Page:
Todd McCarthy of Variety said the film is "as broad and obvious as it could be, but delivers on its own terms thanks to sparky chemistry between its sunny blond stars, Owen Wilson and Jennifer Aniston, and the unabashed emotion-milking of the final reel. Fox has a winner here, likely to be irresistible to almost everyone but cats ... Animated and emotionally accessible, Aniston comes off better here than in most of her feature films, and Wilson spars well with her, even if, in the film's weaker moments, he shows he's on less certain ground with earnest material than he is with straight-faced impertinence."
Kirk Honeycutt of The Hollywood Reporter observed that "seldom does a studio release feature so little drama - and not much comedy either, other than when the dog clowns around . . . [W]hatever Marley wants to be about - the challenges of marriage or the balancing act between career and family - gets subsumed by pet tricks. Dog lovers won't care, and that basically is the audience for the film. From Fox's standpoint, it may be enough . . . Marley & Me is a warm and fuzzy family movie, but you do wish that at least once someone would upstage the dog."
Roger Ebert of the Chicago Sun-Times called the film "a cheerful family movie" and added, "Wilson and Aniston demonstrate why they are gifted comic actors. They have a relationship that's not too sitcomish, not too sentimental, mostly smart and realistic", whilst Owen Gleiberman of Entertainment Weekly graded the film A-, calling it "the single most endearing and authentic movie about the human–canine connection in decades. As directed by David Frankel, though, it's also something more: a disarmingly enjoyable, wholehearted comic vision of the happy messiness of family life."
Steve Persall of the St. Petersburg Times was also very positive, graded the film B and commenting, "Marley & Me practically leaps at viewers like a pound puppy seeking affection, and darn if it doesn't deserve some . . . Things could get mushier or sillier, but Frankel and screenwriters Scott Frank and Don Roos — who usually handle grittier material — decline to play the easy, crowd-pleasing game. Their faith in Grogan's simple tale of loyalty among people and pets is unique, and it pays off . . . [It] isn't extraordinary cinema, but it relates to everyday people in the audience in a way that few movies do without being dull."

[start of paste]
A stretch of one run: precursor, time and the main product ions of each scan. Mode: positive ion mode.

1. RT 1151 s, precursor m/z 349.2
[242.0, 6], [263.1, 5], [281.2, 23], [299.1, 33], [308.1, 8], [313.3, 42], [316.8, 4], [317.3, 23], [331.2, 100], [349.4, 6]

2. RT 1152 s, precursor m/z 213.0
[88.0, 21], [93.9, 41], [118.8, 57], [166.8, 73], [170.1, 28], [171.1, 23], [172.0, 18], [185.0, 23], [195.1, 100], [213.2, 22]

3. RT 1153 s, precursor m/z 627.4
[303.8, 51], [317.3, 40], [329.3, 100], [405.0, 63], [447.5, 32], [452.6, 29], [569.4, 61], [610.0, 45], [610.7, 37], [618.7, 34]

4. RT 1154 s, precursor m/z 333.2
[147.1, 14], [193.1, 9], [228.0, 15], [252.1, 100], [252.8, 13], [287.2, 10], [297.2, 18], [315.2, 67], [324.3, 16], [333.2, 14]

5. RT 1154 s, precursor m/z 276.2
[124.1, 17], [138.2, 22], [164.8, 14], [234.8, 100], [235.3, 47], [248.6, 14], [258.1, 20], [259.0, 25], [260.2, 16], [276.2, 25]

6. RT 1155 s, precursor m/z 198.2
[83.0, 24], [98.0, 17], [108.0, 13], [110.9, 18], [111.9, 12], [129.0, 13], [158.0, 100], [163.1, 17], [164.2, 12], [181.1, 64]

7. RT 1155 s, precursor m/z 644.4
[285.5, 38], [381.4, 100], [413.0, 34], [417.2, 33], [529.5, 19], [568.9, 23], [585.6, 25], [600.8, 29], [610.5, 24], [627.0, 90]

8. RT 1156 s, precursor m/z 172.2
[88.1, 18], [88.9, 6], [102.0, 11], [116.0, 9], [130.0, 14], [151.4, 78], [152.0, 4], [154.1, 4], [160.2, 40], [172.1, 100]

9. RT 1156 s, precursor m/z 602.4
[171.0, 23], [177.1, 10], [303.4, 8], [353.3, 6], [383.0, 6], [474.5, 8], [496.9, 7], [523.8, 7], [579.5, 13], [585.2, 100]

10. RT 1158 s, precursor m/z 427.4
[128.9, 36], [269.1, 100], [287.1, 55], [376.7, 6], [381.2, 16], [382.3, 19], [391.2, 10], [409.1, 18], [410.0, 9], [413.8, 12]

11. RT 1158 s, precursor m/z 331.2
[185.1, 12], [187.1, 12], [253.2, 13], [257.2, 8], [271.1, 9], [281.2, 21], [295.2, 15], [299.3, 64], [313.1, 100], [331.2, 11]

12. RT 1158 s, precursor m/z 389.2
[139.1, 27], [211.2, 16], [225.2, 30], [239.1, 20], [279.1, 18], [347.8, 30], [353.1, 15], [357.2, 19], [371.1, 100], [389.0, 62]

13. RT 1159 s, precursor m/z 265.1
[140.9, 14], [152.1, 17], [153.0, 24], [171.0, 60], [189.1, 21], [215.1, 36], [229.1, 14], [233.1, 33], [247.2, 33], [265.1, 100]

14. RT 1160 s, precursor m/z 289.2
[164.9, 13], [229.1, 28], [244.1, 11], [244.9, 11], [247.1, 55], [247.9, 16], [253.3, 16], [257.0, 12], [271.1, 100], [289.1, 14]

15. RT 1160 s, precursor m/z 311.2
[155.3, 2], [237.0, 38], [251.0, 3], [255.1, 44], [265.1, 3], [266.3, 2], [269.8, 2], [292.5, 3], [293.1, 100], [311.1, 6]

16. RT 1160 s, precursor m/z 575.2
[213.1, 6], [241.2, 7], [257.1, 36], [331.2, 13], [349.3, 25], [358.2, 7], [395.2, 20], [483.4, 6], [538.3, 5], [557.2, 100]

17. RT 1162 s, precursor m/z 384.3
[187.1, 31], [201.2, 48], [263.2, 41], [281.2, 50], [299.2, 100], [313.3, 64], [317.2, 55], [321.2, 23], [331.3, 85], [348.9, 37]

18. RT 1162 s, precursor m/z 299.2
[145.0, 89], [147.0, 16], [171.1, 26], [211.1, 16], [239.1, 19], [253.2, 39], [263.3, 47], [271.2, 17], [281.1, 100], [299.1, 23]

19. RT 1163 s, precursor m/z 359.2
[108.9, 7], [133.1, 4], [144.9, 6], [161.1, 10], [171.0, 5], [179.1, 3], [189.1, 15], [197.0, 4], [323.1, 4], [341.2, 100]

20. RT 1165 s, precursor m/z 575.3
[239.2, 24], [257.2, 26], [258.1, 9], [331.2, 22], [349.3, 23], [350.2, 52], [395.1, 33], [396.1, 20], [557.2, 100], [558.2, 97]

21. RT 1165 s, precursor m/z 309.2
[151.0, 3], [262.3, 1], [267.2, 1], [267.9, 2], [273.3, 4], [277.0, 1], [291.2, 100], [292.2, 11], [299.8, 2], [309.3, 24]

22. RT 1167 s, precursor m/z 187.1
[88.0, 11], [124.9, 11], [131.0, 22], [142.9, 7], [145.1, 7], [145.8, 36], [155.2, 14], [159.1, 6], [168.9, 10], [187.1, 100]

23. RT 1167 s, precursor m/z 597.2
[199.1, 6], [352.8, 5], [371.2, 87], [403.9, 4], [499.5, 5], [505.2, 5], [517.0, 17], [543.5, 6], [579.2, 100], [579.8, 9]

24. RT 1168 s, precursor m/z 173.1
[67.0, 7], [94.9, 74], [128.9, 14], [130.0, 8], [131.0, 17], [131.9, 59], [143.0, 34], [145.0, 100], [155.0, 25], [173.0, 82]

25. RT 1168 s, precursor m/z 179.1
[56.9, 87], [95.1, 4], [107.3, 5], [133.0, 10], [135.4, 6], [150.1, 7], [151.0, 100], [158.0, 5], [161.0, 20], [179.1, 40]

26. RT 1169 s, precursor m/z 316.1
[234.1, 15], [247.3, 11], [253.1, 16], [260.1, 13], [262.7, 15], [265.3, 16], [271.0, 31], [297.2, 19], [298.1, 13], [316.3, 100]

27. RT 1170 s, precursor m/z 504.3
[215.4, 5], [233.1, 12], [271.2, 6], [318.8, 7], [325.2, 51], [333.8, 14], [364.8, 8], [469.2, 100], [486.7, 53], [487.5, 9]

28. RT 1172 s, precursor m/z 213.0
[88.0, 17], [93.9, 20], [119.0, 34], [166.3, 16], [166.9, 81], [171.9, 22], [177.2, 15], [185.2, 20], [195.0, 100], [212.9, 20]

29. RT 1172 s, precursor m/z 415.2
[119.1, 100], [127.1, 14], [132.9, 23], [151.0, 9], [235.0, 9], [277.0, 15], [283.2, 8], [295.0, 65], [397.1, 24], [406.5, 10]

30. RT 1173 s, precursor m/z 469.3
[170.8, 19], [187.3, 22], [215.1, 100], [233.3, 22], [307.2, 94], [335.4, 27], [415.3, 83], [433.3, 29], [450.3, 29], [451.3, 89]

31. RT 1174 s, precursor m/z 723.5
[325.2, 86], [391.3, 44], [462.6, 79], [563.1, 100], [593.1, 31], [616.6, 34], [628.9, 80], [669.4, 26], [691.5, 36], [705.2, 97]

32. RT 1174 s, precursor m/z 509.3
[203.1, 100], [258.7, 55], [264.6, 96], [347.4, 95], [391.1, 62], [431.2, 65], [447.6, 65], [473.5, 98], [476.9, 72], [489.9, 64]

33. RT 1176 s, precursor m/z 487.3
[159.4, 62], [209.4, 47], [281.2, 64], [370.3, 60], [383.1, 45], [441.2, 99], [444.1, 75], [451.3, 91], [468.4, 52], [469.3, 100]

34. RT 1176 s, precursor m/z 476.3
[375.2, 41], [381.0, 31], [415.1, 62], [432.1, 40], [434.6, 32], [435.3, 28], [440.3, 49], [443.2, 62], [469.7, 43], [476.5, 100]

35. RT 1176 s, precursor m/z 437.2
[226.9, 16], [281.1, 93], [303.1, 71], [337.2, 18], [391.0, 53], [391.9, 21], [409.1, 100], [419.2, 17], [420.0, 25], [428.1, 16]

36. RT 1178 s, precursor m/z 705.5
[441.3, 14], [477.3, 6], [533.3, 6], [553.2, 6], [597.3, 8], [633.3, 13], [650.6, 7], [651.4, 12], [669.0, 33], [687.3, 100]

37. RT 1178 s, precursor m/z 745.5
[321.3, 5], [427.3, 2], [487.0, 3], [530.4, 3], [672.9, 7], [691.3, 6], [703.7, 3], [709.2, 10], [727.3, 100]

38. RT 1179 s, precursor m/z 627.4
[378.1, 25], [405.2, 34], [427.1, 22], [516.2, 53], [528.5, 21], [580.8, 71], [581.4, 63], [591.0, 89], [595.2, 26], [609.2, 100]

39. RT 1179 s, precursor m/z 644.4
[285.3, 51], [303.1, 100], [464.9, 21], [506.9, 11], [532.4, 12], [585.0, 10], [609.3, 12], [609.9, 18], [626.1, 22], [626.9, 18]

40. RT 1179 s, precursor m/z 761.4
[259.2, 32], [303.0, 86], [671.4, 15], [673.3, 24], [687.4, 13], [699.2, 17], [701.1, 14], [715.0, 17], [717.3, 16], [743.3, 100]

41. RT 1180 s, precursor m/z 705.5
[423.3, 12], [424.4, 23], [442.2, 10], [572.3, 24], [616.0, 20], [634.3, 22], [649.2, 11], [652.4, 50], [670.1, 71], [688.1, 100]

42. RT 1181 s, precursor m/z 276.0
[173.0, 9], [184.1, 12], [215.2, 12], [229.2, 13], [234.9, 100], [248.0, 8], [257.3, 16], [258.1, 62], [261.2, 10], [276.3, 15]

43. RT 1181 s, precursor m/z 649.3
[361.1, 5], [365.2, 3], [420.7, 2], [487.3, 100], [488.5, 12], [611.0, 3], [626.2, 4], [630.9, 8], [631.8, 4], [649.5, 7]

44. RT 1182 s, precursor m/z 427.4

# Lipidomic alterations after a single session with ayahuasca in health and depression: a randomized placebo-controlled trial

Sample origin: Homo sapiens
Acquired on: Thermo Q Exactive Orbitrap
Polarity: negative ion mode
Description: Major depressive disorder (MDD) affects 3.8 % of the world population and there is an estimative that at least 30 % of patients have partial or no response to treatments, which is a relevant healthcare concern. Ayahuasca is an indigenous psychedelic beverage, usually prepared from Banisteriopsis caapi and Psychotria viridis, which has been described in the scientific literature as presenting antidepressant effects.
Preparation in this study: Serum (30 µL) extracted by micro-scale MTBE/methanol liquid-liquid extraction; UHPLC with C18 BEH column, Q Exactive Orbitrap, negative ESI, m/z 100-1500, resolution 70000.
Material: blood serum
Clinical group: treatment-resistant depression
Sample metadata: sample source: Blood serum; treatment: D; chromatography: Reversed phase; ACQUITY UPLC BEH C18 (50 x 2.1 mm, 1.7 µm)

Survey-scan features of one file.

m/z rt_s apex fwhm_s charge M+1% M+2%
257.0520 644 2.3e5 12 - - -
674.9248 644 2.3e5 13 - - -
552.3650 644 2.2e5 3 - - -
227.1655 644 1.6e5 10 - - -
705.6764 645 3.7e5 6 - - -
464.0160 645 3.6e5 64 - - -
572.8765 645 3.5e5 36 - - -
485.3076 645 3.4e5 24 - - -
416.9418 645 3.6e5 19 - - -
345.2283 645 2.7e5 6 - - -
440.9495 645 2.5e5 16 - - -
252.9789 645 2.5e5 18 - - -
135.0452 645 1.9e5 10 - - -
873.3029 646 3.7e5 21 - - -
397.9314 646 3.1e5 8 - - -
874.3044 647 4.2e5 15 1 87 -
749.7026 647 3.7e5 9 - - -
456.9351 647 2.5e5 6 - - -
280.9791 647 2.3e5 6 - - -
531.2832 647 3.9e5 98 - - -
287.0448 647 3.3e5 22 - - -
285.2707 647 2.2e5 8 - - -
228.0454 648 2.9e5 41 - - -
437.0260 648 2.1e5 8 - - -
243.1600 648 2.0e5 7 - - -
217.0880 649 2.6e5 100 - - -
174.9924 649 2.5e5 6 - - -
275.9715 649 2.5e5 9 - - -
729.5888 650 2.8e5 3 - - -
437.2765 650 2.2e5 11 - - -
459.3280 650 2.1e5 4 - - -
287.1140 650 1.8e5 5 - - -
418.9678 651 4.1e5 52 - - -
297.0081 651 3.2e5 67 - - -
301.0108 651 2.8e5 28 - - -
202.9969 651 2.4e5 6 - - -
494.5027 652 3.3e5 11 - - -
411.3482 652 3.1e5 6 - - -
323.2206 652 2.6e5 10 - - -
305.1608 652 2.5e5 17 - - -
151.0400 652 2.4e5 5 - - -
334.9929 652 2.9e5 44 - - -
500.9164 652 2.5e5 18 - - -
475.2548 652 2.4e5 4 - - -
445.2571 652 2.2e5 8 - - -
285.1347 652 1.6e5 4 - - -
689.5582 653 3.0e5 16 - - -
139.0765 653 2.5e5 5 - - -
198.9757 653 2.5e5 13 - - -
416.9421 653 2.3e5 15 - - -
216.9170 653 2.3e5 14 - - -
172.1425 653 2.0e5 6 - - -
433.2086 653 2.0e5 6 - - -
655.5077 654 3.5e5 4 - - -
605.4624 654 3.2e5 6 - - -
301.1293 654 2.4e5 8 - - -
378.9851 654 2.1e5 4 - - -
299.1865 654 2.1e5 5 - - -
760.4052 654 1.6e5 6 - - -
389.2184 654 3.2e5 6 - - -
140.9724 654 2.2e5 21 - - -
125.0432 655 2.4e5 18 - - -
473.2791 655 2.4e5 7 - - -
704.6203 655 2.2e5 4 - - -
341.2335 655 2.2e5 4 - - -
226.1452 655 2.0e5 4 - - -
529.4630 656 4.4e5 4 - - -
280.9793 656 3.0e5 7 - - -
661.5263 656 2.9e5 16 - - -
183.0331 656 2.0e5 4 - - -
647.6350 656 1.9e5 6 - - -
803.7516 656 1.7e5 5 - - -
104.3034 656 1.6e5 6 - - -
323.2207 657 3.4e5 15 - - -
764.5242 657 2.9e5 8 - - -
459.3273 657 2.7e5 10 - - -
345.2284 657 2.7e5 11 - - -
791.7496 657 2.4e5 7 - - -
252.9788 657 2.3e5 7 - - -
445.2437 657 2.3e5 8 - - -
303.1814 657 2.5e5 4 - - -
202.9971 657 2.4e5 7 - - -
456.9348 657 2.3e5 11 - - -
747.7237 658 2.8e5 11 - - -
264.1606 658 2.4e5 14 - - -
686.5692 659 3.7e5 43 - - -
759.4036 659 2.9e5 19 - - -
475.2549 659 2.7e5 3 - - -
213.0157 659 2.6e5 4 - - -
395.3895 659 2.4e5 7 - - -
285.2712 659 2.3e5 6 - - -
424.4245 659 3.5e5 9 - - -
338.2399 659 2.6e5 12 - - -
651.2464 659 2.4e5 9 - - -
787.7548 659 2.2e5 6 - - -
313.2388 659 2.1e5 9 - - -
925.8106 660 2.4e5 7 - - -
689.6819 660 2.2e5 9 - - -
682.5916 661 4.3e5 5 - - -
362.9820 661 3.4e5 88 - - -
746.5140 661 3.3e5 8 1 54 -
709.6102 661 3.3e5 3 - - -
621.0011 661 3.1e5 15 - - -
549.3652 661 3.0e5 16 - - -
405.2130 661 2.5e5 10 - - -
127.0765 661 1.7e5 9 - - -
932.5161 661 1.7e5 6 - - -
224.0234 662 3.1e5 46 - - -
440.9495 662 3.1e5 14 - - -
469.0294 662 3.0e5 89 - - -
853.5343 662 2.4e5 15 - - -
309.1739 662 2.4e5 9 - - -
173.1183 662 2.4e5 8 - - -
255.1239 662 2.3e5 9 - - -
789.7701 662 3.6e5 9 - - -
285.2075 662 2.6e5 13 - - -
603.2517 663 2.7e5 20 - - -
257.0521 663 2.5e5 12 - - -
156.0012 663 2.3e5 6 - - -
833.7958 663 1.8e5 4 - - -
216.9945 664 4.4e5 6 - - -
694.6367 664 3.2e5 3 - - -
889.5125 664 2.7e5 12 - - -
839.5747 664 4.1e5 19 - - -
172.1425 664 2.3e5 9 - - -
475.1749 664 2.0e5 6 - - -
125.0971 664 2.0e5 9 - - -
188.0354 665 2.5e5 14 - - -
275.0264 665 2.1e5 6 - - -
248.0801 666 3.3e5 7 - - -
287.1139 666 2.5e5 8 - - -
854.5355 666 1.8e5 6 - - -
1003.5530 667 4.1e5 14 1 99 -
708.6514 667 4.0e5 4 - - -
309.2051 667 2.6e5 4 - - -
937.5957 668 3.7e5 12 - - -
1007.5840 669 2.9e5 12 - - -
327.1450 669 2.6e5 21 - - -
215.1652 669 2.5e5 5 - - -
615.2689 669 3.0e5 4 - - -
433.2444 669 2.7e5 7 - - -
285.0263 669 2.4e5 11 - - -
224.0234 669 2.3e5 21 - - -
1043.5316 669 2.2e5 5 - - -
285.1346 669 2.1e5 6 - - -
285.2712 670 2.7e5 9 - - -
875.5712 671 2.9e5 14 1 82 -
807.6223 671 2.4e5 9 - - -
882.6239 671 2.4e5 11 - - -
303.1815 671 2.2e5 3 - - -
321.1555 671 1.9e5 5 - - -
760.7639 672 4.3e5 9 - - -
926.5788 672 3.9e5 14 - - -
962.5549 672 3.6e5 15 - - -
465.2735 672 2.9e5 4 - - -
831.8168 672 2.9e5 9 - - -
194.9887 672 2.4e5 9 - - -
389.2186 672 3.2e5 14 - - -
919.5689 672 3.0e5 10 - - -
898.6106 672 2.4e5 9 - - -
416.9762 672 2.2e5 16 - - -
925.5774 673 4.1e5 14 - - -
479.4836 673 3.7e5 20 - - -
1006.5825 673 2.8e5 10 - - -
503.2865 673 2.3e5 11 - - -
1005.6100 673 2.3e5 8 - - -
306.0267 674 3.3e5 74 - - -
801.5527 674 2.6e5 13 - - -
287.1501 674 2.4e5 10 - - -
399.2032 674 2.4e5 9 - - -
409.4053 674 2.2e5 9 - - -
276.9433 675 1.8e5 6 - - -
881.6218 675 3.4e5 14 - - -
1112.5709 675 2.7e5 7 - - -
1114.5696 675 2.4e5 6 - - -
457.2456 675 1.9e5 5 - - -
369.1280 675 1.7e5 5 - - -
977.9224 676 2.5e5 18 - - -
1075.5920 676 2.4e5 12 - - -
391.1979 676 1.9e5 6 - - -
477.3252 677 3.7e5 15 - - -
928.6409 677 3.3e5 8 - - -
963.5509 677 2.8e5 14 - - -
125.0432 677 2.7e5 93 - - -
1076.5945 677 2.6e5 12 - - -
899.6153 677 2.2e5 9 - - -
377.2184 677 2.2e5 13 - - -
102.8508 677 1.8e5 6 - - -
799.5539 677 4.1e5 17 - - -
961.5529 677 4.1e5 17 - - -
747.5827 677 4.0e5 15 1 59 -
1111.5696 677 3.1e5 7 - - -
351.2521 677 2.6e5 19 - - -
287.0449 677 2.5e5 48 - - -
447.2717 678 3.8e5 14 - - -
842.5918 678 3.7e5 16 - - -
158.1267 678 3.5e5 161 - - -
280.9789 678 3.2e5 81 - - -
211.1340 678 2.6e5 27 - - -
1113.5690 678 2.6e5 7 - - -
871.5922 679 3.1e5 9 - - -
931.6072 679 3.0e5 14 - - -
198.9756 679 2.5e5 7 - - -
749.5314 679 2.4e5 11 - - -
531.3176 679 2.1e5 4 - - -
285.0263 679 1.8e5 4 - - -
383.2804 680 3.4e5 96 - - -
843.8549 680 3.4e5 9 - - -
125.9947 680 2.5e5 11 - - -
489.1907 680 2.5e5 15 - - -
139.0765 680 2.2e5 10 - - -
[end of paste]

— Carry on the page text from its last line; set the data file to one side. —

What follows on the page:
Walter Addiego of the San Francisco Chronicle said, "this love letter to man's best friend will make dog fanciers roll over and do tricks. It's so warmhearted, you'll want to run out and hug the nearest big, sloppy mutt." The praise continued with Carrie Rickey of the Philadelphia Inquirer awarding the film three out of four stars and saying, "Marley and Me operates on the assumption that happiness is a warm tongue bath. And those who endorse this belief will enjoy this shaggy dog story . . . The anecdotal structure does not make for a gripping movie. For one thing, there's no conflict, unless you count the tension between a guy and his untrainable pooch. Yet Marley boasts animal magnetism . . . Mawkish? Sometimes. But often very funny and occasionally very moving."
The film had its critics though, with Betsy Sharkey of the Los Angeles Times calling it "an imperfect, messy and sometimes trying film that has moments of genuine sweetness and humor sprinkled in between the saccharine and the sadness."
Peter Bradshaw of the The Guardian was unimpressed, awarding the film one out of five stars and commenting, "the relentless gooey yuckiness and fatuous stereotyping in this weepy feelbad comedy gave me the film critic's equivalent of a boiling hot nose," while Philip French of The Observer said, "the one redeeming feature is the presence as Wilson's editor of that great deadpan, put-on artist Alan Arkin, a comedian who can do a double-take without moving his head." Further criticism came from Colm Andrew of the Manx Independent who said that "Marley himself is surprisingly one-dimensional" and the ending was over-emotional, going "for the heart-wrenching kind which will always provoke a response, but does so with absolutely no grace".